"Do all geniuses require so much flattery?"
"I imagine so. Answer the question."
She smiled and shifted so she could reach up to slide her fingers through his hair. "Yes, you're beautiful. You have the most extraordinary eyes I've ever seen, and when I look at you for too long, it makes my chest ache."
"I have her eyes. Genetics."
She traced the edge of his cheekbone and the curve of his jaw. "One ingredient does not a pie make."
"Is that supposed to make sense?"
"I don't know, I'm half-asleep. Wait, yes, it does. A gene here and there, it doesn't determine the shape and the flavor, the end result. We're all made of flour, and water, and baking powder…ah."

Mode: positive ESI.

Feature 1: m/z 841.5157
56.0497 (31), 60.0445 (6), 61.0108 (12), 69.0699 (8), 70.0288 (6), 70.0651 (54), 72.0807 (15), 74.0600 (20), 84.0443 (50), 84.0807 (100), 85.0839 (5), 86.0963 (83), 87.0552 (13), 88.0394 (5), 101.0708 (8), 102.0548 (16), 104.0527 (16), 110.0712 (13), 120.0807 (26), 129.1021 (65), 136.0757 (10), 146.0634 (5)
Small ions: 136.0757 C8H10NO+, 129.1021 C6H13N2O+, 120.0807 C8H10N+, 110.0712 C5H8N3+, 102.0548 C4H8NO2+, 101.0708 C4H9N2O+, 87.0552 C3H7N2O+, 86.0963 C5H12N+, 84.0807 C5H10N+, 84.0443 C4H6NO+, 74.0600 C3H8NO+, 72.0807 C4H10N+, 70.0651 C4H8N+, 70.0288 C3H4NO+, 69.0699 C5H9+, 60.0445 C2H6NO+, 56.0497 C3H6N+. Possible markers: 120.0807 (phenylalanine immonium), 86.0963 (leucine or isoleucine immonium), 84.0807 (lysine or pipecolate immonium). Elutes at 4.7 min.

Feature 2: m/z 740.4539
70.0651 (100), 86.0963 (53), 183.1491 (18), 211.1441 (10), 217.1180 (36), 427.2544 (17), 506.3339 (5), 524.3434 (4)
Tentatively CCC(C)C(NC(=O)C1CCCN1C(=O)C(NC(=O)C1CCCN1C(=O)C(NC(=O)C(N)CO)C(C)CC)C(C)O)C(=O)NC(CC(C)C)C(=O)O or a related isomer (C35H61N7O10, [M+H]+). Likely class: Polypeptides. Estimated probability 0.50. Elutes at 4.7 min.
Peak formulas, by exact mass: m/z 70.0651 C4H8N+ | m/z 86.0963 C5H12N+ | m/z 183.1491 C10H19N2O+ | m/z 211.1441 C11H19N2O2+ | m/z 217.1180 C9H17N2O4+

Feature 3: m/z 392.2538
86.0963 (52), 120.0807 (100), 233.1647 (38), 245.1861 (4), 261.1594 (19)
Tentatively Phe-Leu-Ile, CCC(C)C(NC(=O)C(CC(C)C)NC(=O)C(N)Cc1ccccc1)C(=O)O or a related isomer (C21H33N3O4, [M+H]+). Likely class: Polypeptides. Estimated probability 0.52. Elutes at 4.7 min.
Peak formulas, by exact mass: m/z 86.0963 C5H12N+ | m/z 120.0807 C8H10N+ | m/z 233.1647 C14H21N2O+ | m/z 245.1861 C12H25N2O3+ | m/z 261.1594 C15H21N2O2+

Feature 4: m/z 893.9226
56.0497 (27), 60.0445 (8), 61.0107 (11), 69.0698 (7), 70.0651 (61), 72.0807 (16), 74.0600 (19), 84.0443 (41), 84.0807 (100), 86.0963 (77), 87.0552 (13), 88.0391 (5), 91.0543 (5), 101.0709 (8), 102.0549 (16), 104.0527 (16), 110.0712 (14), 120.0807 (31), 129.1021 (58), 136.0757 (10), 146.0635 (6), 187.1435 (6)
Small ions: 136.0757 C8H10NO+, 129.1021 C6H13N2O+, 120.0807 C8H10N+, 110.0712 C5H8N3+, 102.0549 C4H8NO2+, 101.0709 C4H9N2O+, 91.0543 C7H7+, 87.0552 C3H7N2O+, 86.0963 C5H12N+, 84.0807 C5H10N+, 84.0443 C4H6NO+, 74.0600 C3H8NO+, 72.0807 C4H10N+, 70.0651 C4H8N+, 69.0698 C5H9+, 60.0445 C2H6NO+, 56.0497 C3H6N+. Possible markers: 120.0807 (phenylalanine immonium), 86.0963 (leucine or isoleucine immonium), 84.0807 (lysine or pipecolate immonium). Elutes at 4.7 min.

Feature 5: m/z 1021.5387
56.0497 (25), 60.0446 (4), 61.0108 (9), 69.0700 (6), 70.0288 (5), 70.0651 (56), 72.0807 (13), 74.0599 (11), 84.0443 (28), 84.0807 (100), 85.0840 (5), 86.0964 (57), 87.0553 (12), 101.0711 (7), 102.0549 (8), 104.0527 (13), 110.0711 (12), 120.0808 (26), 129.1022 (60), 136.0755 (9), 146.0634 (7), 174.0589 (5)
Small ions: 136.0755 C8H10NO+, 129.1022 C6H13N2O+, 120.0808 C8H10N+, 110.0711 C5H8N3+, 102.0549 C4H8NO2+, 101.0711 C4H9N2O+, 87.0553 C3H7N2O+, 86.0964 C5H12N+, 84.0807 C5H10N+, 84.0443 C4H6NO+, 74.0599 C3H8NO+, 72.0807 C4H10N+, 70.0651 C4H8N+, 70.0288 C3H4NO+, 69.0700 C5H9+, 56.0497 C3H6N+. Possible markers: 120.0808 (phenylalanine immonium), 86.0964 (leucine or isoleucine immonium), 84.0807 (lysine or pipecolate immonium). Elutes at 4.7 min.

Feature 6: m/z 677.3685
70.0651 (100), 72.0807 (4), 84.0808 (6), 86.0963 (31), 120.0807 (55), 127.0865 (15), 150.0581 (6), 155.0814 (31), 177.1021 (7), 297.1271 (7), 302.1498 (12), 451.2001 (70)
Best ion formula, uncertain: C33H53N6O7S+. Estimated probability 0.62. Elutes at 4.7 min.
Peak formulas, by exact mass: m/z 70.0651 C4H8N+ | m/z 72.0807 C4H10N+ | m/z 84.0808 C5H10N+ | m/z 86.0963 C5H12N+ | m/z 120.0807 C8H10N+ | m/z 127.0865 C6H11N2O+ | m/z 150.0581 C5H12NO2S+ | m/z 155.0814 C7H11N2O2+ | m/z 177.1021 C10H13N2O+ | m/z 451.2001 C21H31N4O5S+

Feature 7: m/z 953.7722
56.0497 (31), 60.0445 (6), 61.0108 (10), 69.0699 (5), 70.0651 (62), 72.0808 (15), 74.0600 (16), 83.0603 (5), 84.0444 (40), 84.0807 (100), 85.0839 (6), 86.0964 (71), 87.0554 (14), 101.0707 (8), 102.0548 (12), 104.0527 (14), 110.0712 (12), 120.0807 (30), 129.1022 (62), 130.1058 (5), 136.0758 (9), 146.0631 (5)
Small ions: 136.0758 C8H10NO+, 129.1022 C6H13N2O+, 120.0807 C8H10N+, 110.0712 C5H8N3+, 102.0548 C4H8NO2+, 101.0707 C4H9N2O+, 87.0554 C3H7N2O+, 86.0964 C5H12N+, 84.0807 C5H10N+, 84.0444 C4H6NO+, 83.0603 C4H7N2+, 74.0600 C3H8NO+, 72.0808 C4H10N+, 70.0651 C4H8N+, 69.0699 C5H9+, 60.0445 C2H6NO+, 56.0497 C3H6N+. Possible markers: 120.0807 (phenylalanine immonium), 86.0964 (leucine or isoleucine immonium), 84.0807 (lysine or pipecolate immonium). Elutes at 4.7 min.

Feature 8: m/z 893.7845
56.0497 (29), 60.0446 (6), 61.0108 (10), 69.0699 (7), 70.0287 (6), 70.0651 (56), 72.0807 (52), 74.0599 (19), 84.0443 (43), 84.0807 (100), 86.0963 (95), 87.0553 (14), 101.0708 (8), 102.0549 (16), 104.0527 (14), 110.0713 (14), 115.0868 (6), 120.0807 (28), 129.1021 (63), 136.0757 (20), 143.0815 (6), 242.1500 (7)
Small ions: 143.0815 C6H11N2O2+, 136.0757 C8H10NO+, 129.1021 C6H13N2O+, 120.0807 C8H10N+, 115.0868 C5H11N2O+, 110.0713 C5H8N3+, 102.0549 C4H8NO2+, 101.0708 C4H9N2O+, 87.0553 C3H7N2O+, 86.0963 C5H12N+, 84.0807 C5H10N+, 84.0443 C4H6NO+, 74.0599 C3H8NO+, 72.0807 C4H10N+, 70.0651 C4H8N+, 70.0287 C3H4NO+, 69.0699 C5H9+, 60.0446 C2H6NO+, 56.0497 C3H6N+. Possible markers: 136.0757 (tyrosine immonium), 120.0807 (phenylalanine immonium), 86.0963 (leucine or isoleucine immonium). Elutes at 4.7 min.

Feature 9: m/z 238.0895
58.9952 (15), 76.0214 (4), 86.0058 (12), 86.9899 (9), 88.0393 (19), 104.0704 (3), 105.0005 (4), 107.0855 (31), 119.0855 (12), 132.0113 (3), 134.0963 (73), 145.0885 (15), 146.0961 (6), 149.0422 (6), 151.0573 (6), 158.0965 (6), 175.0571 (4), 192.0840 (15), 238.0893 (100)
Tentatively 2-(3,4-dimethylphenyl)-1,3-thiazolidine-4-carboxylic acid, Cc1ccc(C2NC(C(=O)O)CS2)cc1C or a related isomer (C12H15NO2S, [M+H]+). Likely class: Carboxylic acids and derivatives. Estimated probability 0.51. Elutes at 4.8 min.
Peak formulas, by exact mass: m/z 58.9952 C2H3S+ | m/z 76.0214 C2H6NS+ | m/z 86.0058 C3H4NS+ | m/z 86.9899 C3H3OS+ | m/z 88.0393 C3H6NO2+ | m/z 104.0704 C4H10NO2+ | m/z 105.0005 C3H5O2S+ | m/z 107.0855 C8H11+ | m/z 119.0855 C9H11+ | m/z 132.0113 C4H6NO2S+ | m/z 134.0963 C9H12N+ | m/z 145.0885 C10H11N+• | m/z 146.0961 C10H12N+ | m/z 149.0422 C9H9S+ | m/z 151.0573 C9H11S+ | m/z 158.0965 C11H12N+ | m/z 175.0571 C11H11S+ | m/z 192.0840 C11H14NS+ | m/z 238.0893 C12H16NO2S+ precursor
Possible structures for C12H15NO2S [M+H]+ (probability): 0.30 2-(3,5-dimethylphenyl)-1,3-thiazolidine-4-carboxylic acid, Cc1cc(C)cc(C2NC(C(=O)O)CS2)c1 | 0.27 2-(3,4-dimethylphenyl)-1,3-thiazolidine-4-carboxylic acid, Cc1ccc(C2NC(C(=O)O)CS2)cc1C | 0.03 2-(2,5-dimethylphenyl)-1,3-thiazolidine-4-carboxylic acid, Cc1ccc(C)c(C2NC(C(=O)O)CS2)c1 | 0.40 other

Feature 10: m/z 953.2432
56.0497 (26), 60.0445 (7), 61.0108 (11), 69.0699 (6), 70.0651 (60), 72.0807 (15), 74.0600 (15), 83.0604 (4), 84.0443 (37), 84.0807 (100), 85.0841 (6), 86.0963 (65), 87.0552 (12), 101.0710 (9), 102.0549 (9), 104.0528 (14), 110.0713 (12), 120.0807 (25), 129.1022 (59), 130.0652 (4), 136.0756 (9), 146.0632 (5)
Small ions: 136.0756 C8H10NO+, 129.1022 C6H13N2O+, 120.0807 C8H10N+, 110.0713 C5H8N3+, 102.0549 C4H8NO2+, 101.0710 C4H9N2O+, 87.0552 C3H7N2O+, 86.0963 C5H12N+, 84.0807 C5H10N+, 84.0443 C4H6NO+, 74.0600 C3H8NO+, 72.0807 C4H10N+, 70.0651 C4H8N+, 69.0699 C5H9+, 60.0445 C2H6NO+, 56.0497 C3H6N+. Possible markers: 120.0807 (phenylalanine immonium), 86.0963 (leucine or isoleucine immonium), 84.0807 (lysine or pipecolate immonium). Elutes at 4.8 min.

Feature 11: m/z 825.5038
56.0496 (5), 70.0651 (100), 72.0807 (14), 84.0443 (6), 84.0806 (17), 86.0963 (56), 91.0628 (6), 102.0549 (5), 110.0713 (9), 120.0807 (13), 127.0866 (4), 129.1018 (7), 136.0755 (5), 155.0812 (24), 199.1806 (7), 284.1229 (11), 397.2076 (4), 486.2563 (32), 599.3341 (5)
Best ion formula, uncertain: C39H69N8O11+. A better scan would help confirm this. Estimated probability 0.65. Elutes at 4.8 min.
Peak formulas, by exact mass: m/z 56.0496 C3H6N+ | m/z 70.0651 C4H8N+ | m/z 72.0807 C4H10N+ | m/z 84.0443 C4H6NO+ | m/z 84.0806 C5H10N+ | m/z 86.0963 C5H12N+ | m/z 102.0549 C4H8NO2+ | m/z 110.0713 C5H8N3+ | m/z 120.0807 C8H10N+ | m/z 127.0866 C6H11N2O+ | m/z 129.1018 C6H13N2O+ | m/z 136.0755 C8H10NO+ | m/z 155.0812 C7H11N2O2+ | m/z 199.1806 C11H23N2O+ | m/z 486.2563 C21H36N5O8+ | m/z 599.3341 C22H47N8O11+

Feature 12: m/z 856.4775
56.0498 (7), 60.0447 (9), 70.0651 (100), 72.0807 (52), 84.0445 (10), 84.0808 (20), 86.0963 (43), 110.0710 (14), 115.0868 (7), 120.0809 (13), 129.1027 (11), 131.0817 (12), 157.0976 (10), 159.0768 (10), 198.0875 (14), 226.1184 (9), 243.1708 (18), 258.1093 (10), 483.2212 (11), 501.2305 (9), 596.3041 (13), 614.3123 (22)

Sherlock turned and tipped his forehead down to touch hers. "You should stop talking now."
She smiled and their lips were so close that he felt, rather than heard her words.
"You're a work in progress. You may not be very good yet, but…you could be. I believe it. Now come to bed."
She lost her train of thought completely when his mouth came down on hers at last. There was an entirely new arrangement to be discovered when they lay down on the bed, with their limbs tangled, and their lips moving together in gentle experimenting.
"I don't know if I can ever be the man that you want me to be or if I even want to be like that," Sherlock confessed as Molly kissed her way down his throat.
"I only ever loved the person you are," she said with a laugh, and kissed him until there was no more room for self-doubt.